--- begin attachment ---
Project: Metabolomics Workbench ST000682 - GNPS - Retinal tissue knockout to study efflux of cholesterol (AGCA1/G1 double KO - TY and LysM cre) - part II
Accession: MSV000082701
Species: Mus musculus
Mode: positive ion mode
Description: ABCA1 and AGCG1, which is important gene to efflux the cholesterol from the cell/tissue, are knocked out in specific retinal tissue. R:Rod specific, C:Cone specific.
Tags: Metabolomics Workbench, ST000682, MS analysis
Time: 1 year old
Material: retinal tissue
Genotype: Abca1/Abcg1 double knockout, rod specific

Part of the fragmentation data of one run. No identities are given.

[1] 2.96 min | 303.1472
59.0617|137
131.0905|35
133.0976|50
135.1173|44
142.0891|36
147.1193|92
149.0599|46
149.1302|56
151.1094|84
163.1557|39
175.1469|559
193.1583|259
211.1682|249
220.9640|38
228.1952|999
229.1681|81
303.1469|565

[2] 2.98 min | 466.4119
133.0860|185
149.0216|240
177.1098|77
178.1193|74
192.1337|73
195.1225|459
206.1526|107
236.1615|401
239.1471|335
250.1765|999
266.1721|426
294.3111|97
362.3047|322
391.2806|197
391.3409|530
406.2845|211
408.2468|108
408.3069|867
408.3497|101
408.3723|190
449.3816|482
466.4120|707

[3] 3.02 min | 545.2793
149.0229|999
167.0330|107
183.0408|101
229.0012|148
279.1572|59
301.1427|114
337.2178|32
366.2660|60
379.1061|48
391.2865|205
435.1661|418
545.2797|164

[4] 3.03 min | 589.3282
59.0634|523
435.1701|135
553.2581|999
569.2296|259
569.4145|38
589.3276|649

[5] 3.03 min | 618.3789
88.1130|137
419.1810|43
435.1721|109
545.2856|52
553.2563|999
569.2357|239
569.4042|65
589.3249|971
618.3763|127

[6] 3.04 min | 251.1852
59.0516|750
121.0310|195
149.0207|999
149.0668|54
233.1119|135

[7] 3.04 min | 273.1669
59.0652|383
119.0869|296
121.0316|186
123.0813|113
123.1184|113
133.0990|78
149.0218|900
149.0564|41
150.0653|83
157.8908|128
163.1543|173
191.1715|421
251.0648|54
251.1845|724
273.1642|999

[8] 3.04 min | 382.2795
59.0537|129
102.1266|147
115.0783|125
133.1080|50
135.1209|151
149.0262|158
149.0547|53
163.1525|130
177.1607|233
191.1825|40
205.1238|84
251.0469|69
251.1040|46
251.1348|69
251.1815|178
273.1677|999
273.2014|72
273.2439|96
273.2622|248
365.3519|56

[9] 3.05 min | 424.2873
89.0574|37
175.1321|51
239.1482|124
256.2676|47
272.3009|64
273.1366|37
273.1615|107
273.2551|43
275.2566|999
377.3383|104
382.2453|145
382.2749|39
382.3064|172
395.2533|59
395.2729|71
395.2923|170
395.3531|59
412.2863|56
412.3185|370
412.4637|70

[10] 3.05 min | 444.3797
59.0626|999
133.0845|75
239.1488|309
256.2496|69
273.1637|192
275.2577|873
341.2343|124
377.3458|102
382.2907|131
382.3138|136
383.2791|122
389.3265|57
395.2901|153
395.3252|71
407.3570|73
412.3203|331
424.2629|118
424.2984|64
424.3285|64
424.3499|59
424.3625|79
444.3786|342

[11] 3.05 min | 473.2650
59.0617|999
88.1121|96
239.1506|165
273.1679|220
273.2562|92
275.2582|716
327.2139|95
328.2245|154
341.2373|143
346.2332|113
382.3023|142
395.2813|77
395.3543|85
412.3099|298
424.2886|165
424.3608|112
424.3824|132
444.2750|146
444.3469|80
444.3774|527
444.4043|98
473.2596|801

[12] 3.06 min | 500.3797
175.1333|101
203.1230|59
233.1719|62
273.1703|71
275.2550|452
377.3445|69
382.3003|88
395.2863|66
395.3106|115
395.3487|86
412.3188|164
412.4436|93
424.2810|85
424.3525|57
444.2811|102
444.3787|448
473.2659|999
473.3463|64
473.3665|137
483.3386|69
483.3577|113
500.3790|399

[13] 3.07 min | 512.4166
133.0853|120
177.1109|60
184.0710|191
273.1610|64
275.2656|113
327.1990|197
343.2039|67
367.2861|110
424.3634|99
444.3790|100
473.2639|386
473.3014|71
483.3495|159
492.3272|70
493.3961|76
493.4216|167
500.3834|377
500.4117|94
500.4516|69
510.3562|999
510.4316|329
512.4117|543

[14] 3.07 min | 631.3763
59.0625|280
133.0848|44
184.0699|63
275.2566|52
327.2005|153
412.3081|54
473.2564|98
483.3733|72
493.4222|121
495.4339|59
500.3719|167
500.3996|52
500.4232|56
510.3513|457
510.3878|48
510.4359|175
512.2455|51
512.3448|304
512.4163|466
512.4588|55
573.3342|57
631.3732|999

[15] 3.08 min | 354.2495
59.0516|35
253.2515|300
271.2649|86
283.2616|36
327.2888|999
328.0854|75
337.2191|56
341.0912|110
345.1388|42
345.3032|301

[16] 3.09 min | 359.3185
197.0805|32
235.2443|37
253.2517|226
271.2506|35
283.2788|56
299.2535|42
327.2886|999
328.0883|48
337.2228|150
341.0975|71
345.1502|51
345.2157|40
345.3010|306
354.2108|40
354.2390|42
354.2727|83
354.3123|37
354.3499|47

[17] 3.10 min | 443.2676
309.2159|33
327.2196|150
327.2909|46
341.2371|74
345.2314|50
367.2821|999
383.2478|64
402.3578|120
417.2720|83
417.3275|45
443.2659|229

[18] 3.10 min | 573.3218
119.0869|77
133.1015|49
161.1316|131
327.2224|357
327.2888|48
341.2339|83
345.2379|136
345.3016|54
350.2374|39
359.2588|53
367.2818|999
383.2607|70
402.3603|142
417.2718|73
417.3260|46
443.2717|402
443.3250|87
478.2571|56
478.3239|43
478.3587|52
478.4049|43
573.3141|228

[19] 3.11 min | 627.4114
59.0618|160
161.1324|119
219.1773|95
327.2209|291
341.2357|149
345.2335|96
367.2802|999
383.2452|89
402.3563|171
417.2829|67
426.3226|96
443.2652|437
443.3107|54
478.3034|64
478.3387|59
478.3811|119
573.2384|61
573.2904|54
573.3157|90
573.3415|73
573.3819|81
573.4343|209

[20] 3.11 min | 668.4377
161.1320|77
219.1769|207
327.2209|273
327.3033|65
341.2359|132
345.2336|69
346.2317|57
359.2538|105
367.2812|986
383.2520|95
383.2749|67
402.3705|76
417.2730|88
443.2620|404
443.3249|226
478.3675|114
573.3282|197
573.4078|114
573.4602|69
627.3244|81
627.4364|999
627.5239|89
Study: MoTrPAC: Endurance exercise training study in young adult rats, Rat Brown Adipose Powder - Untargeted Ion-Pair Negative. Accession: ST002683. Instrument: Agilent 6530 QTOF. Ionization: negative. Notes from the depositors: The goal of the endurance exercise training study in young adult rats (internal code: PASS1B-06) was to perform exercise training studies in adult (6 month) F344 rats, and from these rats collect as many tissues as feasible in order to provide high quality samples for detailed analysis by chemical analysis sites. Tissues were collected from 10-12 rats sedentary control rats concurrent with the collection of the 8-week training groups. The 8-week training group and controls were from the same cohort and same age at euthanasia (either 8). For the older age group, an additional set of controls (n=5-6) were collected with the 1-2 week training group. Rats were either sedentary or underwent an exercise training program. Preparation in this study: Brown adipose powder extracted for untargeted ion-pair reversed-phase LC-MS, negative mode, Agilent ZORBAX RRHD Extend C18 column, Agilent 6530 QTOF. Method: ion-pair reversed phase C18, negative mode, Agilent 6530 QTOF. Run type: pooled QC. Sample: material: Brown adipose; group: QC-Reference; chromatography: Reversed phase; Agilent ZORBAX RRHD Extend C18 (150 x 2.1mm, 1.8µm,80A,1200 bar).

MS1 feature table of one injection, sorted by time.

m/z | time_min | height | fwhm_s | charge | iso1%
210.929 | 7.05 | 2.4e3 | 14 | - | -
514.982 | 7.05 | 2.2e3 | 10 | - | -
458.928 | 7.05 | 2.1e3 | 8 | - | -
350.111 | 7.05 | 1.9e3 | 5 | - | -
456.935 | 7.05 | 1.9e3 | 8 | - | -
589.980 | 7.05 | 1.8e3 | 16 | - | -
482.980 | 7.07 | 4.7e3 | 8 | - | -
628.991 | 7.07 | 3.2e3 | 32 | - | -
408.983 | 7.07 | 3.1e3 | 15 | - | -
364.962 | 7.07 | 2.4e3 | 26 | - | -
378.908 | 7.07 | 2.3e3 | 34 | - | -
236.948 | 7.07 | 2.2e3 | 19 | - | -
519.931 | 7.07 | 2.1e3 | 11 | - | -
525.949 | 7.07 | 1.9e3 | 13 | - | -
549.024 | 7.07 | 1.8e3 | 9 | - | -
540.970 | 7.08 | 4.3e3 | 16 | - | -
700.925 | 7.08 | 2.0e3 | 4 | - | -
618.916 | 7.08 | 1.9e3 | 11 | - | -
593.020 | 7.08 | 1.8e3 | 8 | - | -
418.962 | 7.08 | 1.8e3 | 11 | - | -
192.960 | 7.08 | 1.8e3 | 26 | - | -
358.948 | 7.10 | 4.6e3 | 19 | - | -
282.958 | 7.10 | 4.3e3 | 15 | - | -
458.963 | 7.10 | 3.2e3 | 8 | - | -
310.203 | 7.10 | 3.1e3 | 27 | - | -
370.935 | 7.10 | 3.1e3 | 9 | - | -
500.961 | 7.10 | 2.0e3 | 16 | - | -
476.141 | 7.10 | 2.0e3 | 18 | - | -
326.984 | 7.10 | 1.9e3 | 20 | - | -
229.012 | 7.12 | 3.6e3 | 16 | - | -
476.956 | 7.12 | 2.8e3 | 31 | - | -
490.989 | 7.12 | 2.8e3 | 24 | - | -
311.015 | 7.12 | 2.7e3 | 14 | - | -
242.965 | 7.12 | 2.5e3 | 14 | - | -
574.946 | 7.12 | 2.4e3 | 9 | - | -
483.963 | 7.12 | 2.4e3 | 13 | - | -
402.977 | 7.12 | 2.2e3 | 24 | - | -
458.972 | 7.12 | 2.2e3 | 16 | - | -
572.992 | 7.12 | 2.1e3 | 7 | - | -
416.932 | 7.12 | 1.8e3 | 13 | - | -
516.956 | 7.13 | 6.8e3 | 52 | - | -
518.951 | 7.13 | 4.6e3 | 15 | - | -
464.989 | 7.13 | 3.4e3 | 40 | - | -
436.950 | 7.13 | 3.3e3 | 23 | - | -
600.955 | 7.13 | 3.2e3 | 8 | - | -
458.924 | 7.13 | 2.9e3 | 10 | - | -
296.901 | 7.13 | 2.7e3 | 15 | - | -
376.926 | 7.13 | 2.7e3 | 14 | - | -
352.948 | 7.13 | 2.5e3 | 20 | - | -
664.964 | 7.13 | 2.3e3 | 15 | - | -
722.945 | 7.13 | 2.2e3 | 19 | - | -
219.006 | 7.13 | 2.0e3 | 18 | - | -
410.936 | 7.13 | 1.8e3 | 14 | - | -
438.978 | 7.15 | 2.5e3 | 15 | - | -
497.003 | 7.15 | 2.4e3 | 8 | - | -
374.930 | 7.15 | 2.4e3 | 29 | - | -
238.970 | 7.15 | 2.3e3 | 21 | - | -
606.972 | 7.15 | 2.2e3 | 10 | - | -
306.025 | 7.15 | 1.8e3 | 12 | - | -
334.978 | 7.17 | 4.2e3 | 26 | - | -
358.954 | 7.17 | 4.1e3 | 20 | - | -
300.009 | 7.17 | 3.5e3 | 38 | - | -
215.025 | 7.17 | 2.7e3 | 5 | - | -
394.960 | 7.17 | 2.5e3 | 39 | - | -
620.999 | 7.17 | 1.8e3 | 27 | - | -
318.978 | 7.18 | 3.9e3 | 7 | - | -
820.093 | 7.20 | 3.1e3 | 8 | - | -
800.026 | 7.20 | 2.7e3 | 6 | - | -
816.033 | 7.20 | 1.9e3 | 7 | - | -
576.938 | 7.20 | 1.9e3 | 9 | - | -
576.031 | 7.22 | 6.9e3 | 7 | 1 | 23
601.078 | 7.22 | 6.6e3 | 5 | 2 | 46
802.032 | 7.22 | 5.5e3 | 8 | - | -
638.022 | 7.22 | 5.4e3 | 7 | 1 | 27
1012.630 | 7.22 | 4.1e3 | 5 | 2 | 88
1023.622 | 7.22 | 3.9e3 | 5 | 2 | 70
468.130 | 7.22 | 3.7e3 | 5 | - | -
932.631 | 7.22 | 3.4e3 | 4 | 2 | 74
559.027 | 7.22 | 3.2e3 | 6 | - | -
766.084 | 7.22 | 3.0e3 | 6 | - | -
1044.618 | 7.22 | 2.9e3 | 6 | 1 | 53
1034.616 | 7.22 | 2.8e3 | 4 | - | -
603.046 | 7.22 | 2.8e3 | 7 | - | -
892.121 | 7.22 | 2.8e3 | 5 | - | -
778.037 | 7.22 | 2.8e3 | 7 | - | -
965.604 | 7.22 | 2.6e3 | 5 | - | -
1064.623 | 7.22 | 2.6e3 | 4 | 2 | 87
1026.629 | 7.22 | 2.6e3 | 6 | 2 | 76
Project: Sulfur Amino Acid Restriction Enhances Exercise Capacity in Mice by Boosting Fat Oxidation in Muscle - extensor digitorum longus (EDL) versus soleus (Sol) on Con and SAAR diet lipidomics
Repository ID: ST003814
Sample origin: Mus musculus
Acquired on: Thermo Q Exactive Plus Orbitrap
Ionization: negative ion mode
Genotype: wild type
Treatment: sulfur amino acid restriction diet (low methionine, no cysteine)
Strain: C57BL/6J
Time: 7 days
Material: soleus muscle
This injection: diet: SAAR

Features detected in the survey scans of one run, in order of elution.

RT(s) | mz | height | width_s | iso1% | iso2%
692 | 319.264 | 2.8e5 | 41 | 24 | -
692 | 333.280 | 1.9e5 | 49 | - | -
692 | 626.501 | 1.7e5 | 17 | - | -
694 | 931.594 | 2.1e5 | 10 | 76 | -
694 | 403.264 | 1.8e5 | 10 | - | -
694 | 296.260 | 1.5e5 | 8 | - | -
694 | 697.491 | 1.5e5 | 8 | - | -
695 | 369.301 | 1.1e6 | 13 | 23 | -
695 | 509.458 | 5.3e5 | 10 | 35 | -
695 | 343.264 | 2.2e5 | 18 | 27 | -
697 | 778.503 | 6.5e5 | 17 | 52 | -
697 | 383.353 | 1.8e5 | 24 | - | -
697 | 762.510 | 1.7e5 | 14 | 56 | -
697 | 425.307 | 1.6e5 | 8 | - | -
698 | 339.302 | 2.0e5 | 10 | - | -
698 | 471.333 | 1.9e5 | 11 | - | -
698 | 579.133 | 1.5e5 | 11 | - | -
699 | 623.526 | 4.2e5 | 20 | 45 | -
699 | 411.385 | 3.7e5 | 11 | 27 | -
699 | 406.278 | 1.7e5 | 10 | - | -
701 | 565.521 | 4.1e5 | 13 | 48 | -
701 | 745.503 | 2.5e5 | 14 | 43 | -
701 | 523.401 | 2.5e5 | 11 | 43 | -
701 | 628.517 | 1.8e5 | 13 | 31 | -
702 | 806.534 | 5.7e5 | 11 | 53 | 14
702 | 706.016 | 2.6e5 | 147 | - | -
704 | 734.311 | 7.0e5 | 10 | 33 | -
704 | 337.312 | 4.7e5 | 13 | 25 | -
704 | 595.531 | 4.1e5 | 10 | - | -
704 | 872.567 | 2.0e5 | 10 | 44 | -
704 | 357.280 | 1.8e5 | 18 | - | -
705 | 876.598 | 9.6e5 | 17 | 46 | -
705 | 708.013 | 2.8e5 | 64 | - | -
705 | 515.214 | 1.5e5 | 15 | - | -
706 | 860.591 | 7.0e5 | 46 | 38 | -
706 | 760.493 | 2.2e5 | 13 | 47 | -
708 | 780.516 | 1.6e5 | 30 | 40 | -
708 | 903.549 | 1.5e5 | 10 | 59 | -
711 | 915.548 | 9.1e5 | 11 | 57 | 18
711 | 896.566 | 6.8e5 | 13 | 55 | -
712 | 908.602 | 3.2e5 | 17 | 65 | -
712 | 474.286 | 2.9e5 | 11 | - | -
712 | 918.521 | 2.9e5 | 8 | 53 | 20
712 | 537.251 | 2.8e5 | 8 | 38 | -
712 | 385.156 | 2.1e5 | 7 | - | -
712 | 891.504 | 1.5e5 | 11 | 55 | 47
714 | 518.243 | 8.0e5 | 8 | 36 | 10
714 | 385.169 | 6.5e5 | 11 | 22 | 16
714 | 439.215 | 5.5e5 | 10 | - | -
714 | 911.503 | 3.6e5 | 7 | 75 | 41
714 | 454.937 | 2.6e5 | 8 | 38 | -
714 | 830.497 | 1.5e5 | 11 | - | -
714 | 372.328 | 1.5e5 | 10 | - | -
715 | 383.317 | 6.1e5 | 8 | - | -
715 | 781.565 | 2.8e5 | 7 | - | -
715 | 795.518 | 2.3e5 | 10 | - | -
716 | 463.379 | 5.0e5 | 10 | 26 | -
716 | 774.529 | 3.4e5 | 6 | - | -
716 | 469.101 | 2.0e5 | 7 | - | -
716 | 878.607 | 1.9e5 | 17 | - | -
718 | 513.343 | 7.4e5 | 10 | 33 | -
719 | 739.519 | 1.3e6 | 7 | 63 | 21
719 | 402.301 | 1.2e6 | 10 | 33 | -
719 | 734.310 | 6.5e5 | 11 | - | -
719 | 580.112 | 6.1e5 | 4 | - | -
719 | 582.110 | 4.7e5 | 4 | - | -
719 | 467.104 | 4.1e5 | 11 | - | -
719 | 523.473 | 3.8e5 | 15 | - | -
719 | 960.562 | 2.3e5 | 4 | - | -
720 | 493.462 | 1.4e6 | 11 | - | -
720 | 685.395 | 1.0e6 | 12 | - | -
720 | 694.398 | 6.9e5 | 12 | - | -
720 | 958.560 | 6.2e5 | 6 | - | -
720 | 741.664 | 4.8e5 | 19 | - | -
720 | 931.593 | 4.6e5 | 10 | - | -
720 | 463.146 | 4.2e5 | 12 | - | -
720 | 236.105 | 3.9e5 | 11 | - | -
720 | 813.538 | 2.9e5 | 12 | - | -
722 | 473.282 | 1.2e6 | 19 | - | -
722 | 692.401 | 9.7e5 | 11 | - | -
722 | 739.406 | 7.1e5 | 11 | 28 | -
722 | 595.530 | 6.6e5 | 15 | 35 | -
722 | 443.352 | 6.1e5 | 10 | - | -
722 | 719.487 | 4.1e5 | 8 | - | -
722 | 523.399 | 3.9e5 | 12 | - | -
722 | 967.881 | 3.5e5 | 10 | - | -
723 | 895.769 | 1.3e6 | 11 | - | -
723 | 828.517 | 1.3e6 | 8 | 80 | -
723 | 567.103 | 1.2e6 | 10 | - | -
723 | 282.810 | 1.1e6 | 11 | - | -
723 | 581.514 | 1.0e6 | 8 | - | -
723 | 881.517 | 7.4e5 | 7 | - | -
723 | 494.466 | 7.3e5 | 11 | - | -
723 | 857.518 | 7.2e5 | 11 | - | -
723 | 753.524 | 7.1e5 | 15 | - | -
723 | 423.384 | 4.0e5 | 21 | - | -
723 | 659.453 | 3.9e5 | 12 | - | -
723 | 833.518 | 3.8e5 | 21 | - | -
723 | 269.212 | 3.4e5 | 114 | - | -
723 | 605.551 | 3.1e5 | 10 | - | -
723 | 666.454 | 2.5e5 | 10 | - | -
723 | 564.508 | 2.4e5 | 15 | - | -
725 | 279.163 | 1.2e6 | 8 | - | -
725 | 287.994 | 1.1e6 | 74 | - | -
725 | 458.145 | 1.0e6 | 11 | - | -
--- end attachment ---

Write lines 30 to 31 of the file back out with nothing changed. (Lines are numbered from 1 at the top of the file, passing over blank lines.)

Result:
133.0860|185
149.0216|240